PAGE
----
Thanksgiving has a general theme, but every family has their own traditions. Some people watch (American)football. Some people play (American) football. My family talks politics. The men in the family used to play a game called 'Risk'.

My family varies greatly on politics, and sometimes the arguments get pretty heated. But after everything is all said and done, we forget the differences in opinion, eat some pie for dessert, and play some board games.

One thing we always do is pass a basket around the table to give thanks. We add a piece of candy corn and tell everyone what we give thanks for in the past year.
Well, I give thanks that there are people in the world with a newly found freedom to express themselves. I hope you and your family can get together and give thanks for the joys in your own lives, as well.

Merry Thanksgiving.

10:33 PM  
Anonymous Anonymous said...

Dear Ibn_Alrafidain,
Happy Thanksgiving to you too- and thanks for your kind thoughts. :) Wish I could send you some pumpkin pie- by far the best part of the Thanksgiving feast, in my opinion.

We will also be enjoying roman rooster at my parents' house. "Turkey" has gotten some negative colloquial connotations over the years, and turkeys have the reputation --domestic ones, anyway-- for being dumb birds! Roman Rooster sounds so much more noble and glamorous, I really like that. Christmas is also sometimes a day for roast turkey, that varies by family tradition a bit.

My favorite Thanksgiving tradition besides being with my family is watching the Thanksgiving Day parade in New York City- via television, I mean- I live far from NYC. There are some cool, very giant balloons, marching bands, singers, Broadway show performances...it's quite a spectacle. A little bit 'cheesy' and commercial but I still enjoy it. Makes me feel like a kid.

Ayamkum Sa’eida to you and everybody posting here.
Beth

11:16 PM  
Blogger Ibn_Alrafidain said...

Benjamin,
Well, you reminded me about 'RISK' game. It is well known for me, my family, my friends and neighbors. It is the most popular game for us here, since most of our life time in Iraq is nothing more than war, fear and continual power failure. So we used to gather and play even under bombardment, using candles and lanterns, as a matter of relief. I'll try to post something about the recent war memories.
Thanks for the comment. Merry thanksgiving.

Ibn-Alrafidain

11:53 PM  
Blogger Kingfish said...

Happy Thanksgiving. I love Risk I could play that for hours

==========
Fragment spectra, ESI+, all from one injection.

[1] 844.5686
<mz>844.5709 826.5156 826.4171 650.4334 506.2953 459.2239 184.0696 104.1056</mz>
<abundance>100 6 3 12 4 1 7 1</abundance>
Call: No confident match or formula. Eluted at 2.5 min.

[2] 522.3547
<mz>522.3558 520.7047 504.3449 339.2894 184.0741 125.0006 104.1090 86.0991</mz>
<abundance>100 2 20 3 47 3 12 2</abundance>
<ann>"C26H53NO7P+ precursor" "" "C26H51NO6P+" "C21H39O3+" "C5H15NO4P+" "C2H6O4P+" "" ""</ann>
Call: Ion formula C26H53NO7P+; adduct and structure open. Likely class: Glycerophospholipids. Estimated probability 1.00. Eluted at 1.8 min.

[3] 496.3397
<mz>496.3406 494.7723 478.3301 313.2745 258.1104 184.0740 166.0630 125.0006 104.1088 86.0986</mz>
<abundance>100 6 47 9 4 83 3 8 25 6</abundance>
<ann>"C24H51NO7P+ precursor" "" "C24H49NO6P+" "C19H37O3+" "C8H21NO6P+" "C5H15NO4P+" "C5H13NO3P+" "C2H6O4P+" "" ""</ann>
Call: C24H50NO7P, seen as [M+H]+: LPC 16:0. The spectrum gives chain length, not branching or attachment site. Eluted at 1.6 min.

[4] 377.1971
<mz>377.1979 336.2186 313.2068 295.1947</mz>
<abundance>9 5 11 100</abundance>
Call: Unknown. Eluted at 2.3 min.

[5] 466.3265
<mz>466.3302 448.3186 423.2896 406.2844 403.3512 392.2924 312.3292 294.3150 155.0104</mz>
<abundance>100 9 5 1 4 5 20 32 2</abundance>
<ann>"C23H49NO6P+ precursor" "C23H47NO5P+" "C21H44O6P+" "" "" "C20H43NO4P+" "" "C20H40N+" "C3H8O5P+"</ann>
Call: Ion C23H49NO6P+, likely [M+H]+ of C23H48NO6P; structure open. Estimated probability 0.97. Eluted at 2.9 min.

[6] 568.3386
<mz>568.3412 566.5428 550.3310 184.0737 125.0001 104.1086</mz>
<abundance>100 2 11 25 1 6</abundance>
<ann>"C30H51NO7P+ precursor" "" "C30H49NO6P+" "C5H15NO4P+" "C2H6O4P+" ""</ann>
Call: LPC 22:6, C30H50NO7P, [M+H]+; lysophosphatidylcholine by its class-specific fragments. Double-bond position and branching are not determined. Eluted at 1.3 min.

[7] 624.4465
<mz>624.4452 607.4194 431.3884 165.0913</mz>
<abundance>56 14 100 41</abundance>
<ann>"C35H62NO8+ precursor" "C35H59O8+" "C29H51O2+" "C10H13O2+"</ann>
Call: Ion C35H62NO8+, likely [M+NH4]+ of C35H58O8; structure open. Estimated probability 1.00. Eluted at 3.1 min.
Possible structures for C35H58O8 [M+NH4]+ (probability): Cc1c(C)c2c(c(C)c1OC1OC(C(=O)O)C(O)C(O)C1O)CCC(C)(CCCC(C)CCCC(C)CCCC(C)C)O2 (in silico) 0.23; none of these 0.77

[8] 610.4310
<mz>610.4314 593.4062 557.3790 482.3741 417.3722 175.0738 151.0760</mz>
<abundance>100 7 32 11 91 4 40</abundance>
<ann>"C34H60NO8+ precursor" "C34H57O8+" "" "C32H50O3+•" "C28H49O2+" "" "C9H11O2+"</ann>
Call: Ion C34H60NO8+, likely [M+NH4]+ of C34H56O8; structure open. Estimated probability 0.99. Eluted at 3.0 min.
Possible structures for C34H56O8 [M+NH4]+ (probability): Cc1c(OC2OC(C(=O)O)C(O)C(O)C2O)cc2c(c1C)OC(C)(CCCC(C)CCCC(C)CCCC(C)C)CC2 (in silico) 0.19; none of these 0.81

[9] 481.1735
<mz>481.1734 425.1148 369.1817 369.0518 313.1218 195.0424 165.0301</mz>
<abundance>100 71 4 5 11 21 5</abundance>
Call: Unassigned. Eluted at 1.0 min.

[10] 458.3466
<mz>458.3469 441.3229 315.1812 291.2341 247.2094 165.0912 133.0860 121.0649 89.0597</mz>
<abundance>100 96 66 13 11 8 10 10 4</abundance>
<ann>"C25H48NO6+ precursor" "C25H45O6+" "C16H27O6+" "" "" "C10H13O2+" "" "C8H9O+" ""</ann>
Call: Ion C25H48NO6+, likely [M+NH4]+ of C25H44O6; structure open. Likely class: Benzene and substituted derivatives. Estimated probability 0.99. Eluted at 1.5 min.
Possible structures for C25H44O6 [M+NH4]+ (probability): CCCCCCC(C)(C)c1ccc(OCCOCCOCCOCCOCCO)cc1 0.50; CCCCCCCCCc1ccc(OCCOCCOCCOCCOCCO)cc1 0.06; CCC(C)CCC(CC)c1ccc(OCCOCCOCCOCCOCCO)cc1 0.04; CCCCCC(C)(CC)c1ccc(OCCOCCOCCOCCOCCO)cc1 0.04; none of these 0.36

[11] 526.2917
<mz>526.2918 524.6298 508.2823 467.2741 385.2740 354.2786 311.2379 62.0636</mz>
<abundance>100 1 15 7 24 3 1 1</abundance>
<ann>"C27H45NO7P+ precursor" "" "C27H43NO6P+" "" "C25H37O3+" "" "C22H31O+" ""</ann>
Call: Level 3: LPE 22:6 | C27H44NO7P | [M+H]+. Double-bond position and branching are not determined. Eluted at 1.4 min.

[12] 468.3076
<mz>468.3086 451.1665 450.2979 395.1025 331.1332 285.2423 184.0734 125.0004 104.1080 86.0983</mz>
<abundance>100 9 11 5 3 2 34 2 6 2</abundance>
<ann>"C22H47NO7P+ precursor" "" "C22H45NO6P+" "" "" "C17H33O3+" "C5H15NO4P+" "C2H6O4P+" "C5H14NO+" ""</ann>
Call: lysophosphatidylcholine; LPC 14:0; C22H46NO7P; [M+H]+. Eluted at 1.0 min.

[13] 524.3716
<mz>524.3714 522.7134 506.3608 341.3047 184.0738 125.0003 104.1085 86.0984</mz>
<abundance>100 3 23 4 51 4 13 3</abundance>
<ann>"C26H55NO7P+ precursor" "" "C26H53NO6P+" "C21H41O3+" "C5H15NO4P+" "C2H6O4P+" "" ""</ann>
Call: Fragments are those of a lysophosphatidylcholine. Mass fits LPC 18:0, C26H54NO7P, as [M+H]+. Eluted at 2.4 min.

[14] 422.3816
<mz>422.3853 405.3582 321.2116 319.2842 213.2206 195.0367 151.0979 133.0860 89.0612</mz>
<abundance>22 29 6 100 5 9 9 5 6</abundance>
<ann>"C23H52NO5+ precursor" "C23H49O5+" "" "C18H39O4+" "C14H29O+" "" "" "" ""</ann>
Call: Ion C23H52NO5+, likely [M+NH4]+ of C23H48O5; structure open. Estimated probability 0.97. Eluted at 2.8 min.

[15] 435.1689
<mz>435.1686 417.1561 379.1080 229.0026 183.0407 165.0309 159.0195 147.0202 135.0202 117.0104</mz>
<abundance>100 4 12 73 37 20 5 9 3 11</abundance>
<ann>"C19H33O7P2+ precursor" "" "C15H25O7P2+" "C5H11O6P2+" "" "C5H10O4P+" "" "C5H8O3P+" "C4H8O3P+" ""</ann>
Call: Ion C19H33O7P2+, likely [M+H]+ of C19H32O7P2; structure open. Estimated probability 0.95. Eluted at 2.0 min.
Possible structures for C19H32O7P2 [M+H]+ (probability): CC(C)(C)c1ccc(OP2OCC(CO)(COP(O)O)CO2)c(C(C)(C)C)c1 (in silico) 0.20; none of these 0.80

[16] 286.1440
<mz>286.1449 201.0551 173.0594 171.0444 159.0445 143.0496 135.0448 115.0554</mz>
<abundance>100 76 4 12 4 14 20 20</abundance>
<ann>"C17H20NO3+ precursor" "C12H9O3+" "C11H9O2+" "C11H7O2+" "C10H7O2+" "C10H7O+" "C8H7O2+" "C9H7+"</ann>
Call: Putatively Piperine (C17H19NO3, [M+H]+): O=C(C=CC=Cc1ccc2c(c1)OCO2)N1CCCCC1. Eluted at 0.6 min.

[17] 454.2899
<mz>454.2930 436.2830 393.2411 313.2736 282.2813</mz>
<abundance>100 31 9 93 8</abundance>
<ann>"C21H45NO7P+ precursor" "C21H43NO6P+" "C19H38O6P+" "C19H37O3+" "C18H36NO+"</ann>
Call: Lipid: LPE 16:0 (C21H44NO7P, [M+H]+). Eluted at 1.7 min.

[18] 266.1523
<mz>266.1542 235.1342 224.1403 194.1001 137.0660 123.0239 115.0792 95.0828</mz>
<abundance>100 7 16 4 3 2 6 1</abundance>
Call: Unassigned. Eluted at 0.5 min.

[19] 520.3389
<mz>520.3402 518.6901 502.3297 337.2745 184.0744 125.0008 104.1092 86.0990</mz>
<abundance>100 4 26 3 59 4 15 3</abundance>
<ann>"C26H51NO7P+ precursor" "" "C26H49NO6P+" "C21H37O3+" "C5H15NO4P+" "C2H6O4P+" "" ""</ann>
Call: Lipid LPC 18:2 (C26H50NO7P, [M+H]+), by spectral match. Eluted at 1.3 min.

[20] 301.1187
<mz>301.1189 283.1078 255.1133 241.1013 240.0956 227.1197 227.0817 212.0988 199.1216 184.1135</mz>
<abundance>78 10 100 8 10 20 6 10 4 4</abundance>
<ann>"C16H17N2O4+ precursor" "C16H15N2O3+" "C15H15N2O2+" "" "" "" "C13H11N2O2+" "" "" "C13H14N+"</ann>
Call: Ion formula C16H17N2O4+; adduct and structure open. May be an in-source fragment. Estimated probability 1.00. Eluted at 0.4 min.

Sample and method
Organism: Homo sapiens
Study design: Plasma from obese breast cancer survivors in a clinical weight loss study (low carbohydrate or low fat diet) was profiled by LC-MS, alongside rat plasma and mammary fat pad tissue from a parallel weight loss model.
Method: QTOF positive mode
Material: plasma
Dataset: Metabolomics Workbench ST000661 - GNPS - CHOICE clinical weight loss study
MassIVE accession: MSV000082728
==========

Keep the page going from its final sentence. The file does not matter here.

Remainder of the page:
2:32 AM  
Anonymous Anonymous said...

from Bob of Oklahoma, USA. Ibn_Alrafidain may you have a Happy and SAFE Thanksgiving. I would like for all readers to stop for a moment and give thanks to those brave military and police persons (coalition and Iraqi together) who are working so hard to make a better future for the world, not just Iraq. Say a short prayer for those who are no longer with us who gave their lives for our freedom.

3:20 AM  
Blogger WC said...

Ibn Alrafidain,

Happy Thanksgiving to you and your family as well! My Mom and Dad and brother are at my home this year. We will be enjoying "rooster Roman style" as well. It is the busiest travel day of the year, the roads are jammed and the airports are very crowded.

As for my family, we will be taking stock of all our blessings and we will be giving thanks to our Maker and Sustainer.

Your words are very warm and kind.

May God richly bless you

3:29 AM  
Blogger Papa Ray said...

Greetings, and thank you so much for your well wishes.

In 1621 on the shores of the newly found land mass west of the europeans, a small group known as the "Pilgrims" did have a small feast with the company of the Native Americans who lived there.

Interesting facts and pictures can be found here:

http://pilgrims.net/plymouth/thanksgiving.htm

It should be noted that reliable information is not available as much as would be liked and is needed.

Over the years this "Event" has turned into a National Holiday for all Americans. Most still think of it as a day of giving thanks and getting the family back together for a short time.

For others it is only an excuse for parades and parties or for not going to school or to work.

I have only a small family but with much to be thankful for. I hope and pray that you and yours future will be filled with many years of health and days of thanks.

This is my post

Papa Ray
West Texas
USA

3:31 AM  
Blogger Patty-Jo said...